Kline: Pierce, excuse me, please stick to the merits of the bill. One way or another, tell us what you feel about the bill, not about me.
Pierce: No, no, because this is to the point. You're sitting there in superior judgment to everybody out here and telling us that you can make things safer.
Kline: Hold on *gavel strike* This is not about me or any other legislator. It's about legislation. If you want to talk about policy, absolutely, that's what you're here for.
Unknown Senator: Mr Pierce, I would ask that you speak to the bill. Lack of merit, if that's what it is.
Pierce: Okay, I'll try to ...
Unknown Senator: You're here to talk to me too, and not just the chair
Pierce: I'm not familiar with your name being on the bill. I didn't see it
Unknown Senator: It's not on the bill, that's why I want to hear what you have to say, rather than to impugn our chair.
Pierce: Very good, no, then, uh. The relevance is this: we elect people to serve us, not to dictate to us, first of all. Second of all, the empirical data was already provided by the fellow from the NRA. The fraction of a fraction of deaths that occur and god bless the poor lady and her son Aaron, and I'll include her family in my prayers tonight, but the fact is, you're talking about a fraction of a fraction. The way people operate, who chew away at our freedoms, incrementally, and we're not gonna have it, period.
Kline: Thank you very much. The next and final witness is the police chief of the city of Bellevue, Linda Pillo.
Roach: Mr Chair
Kline: Do you have a question?
Roach: I'm keeping track of who's speaking and how many minutes, this would be an odd number, would this person be giving advantage to the pro or the con?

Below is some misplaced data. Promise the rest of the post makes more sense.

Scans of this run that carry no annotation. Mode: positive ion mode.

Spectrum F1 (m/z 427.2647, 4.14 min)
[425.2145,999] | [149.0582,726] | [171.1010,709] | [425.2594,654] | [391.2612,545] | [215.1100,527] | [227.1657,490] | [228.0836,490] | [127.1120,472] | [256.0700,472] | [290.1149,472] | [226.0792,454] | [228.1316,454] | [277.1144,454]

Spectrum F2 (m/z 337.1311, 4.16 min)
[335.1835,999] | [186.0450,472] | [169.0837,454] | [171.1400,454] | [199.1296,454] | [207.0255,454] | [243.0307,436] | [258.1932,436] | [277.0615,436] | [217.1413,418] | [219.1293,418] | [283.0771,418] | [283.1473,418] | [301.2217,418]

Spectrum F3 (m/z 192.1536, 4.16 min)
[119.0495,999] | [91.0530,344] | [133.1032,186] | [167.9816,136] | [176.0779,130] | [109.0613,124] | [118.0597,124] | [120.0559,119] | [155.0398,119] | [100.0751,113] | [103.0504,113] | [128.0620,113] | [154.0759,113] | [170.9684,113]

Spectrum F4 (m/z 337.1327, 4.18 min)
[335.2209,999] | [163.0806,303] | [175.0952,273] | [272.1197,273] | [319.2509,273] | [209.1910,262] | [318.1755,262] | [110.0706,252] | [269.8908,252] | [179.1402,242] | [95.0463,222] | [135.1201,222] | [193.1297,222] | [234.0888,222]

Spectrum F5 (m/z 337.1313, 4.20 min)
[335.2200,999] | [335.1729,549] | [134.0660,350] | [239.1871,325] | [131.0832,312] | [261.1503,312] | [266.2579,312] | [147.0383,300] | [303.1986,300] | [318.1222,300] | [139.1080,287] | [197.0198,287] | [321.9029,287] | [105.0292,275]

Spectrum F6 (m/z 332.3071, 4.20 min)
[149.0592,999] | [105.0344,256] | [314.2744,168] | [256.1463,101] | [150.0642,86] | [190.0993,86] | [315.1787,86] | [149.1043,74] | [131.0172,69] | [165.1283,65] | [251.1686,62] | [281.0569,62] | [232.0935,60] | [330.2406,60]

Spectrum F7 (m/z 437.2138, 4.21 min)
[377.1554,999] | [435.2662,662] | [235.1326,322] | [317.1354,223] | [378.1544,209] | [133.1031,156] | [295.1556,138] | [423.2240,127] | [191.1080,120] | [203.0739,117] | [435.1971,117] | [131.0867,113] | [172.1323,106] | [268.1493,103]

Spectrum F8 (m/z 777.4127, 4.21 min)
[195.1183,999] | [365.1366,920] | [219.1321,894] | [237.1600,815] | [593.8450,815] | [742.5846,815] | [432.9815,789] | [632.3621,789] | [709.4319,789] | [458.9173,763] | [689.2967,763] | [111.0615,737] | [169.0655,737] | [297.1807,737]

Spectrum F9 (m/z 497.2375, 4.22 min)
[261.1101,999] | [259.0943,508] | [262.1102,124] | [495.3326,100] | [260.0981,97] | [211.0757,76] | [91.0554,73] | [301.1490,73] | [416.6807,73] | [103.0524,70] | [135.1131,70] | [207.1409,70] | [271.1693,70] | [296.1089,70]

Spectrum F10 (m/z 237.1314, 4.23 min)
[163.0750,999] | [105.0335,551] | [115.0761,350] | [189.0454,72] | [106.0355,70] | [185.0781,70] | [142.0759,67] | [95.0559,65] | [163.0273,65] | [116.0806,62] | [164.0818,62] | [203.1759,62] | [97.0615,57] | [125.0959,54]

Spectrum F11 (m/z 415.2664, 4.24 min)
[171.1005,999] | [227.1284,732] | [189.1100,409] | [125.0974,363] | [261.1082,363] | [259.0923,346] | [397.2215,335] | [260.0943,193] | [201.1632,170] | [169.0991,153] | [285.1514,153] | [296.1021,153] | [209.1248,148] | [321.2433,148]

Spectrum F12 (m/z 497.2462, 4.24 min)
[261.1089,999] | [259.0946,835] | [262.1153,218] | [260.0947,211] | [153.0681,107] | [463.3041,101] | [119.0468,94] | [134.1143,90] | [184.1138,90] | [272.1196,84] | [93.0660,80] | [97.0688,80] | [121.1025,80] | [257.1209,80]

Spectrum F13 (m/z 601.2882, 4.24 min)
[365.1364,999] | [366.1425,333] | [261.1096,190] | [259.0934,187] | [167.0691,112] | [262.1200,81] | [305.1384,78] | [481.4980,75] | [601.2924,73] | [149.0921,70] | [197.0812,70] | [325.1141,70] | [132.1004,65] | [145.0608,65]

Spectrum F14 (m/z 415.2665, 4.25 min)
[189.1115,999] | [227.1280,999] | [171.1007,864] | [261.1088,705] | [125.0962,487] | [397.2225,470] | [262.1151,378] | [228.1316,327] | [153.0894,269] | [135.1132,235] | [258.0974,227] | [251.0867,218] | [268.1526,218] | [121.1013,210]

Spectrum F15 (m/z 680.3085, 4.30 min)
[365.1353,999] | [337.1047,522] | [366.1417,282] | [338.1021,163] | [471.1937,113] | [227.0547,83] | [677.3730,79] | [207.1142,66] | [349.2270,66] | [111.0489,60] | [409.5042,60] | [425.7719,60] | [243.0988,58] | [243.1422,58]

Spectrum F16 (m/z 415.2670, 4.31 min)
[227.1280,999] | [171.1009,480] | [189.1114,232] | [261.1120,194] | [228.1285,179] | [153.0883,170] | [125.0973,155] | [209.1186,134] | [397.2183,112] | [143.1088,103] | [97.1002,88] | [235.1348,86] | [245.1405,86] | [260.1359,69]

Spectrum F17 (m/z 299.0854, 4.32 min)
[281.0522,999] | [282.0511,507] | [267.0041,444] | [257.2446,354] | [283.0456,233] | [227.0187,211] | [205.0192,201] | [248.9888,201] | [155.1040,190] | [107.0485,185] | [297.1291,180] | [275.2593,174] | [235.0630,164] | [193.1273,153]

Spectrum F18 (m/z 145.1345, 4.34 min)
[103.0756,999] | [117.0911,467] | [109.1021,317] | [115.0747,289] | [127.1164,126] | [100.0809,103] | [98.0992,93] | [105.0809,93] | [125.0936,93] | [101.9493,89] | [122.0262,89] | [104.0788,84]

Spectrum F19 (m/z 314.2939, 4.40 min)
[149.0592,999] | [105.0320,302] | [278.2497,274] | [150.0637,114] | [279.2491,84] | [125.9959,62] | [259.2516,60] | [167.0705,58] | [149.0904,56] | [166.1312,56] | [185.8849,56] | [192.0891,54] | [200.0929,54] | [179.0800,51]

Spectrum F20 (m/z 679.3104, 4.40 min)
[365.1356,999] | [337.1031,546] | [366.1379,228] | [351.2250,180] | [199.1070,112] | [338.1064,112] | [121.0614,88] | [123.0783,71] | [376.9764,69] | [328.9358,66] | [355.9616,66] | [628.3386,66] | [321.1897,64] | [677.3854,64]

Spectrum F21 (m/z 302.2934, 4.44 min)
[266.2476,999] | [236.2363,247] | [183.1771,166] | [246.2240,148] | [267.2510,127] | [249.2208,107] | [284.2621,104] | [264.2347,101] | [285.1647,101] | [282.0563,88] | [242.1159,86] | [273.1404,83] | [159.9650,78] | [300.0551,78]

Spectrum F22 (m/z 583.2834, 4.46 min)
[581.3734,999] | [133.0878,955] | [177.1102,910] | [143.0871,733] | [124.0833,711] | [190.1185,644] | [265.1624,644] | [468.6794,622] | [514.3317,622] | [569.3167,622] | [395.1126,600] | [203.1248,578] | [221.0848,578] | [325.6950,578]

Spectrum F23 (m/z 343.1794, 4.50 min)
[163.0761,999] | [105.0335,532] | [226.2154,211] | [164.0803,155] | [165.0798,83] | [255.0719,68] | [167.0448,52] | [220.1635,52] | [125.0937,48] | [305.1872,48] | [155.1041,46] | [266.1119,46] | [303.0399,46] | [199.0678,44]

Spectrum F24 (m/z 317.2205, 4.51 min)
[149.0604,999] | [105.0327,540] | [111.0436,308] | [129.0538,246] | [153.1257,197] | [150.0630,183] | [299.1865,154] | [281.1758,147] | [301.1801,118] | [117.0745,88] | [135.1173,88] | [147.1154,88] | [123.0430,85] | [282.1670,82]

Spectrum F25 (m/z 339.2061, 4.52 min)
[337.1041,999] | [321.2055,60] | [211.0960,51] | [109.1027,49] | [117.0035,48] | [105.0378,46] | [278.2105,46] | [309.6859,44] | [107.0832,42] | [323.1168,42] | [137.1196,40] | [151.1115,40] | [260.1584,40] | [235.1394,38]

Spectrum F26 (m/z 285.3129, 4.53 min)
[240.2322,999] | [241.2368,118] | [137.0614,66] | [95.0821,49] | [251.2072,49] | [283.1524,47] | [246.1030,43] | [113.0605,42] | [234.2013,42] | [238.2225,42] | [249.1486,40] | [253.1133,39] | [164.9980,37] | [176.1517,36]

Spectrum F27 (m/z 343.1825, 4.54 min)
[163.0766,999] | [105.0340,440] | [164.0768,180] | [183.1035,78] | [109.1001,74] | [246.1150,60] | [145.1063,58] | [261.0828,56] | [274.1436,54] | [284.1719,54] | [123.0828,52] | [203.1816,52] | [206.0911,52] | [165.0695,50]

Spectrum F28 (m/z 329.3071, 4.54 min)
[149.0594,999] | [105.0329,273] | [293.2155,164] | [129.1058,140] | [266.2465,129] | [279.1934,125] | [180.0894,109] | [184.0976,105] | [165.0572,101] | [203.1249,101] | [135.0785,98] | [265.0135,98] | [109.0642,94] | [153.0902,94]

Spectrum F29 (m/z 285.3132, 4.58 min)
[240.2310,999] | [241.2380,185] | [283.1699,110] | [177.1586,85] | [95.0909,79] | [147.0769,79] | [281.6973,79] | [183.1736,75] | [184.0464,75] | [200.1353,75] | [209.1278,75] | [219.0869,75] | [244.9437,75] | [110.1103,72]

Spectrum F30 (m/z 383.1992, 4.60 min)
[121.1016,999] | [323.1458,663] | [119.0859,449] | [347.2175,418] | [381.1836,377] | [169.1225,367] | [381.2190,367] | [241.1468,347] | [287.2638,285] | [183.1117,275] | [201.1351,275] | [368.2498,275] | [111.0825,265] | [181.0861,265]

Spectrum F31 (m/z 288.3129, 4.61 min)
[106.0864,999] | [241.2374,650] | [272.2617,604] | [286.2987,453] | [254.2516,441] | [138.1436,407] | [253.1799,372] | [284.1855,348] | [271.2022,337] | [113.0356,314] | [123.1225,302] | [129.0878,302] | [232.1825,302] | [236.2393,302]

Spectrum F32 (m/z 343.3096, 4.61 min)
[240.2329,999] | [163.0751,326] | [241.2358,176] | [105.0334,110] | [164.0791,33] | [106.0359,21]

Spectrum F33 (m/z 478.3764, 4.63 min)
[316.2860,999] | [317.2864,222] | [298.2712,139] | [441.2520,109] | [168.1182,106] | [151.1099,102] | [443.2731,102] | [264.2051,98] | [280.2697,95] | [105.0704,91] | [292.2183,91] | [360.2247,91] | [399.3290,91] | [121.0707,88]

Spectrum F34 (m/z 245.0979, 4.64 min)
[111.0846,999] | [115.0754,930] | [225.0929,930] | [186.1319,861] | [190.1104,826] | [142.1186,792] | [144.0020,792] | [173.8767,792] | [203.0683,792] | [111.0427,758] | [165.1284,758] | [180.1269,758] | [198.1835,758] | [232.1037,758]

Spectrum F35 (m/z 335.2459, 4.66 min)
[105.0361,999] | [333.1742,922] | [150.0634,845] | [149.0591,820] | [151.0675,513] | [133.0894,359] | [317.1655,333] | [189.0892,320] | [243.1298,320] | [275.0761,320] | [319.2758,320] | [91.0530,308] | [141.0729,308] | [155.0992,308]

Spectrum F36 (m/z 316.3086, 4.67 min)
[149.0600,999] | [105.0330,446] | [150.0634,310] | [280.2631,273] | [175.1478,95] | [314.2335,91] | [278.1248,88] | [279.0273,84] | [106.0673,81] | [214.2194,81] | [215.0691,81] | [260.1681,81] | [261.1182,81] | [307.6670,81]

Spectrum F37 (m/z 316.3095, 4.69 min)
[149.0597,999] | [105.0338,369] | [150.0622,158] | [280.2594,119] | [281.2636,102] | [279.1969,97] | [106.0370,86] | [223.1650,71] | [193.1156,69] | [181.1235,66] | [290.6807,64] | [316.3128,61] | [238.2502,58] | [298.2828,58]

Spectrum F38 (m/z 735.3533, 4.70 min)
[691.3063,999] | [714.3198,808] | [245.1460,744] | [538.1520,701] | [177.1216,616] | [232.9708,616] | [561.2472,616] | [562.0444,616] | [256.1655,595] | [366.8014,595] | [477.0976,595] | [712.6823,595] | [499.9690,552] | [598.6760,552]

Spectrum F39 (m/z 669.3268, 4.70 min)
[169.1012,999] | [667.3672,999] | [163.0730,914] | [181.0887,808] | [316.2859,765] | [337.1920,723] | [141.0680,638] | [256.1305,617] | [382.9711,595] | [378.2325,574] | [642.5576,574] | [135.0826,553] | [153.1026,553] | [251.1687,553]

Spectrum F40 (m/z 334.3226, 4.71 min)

Kline: Oh sure then we'll have one more you're right....
Pillo [33:55]: Good morning senators, my name is Linda Pillo, and although I am the Bellevue police chief, I am here today representing myself and my personal opinions regarding my law enforcement background. Three years ago the international association of the chiefs of police teamed up with Joyce foundation to hold a policy summit identifying ways to reduce gun violence. What resulted was a report recommending common sense strategies. The IACP also recommended law enforcement leaders throughout our nation to take a stand against gun violence and work with their officers and their communities to stop the nearly 30,000 lives that are lost every year to gun violence. This is a number far higher than any other developed country. Since 1990, more American lives have been lost to gun violence than in all the combats fought during the 20th century. One of the recommendations that came out of the IACP summit was to reduce the availibility and lethality of firearms to criminals. And FBI analysis found that 41 of the 211 law enforcement officers slain in the line of duty between 1991 and 2008 were killed with weapons that can be defined as assault weapons. Because of current restrictions on the release of ATF trace data, it's impossible to know how many assault weapons are used today. But we do know that just three months ago, Seattle police officer Timothy Brenton was shot to death and officer Brett Sweeny was injured by a killer using an assault weapon. Another dramatic example of why assault weapons should be banned happened back in 1997 when _ten_ Los Angeles officers were injured during a bank robbery. The officers were _completely_ outgunned because the suspects were using assault weapons. This example shows how quickly a killer can spray a lethal volley of bullets using this type of weapon. Another horrific incident happened in 2002 when a sniper held citizens in Washington DC under seize, randomly killing ten, and critically injuring three, during a twenty day killing spree. Assault weapons can also easily be converted to fully automatic machine guns. Every time a shooting occurs, law enforcement is called. Officers risk their lives to protect their community. Since October, six officers are dead and two are injured from gun fire. I've never experienced so much gun violence in all my 31 years that I've served. I'm heartbroken that these brave public servants are no longer with us protecting their communities. I urge you to support this bill as one way to help protect our officers and our community. Law enforcement officers cannot do it alone, we need elected officials to act in the overall public interest and help reduce gun violence in Washington state. Thank you very much for your time.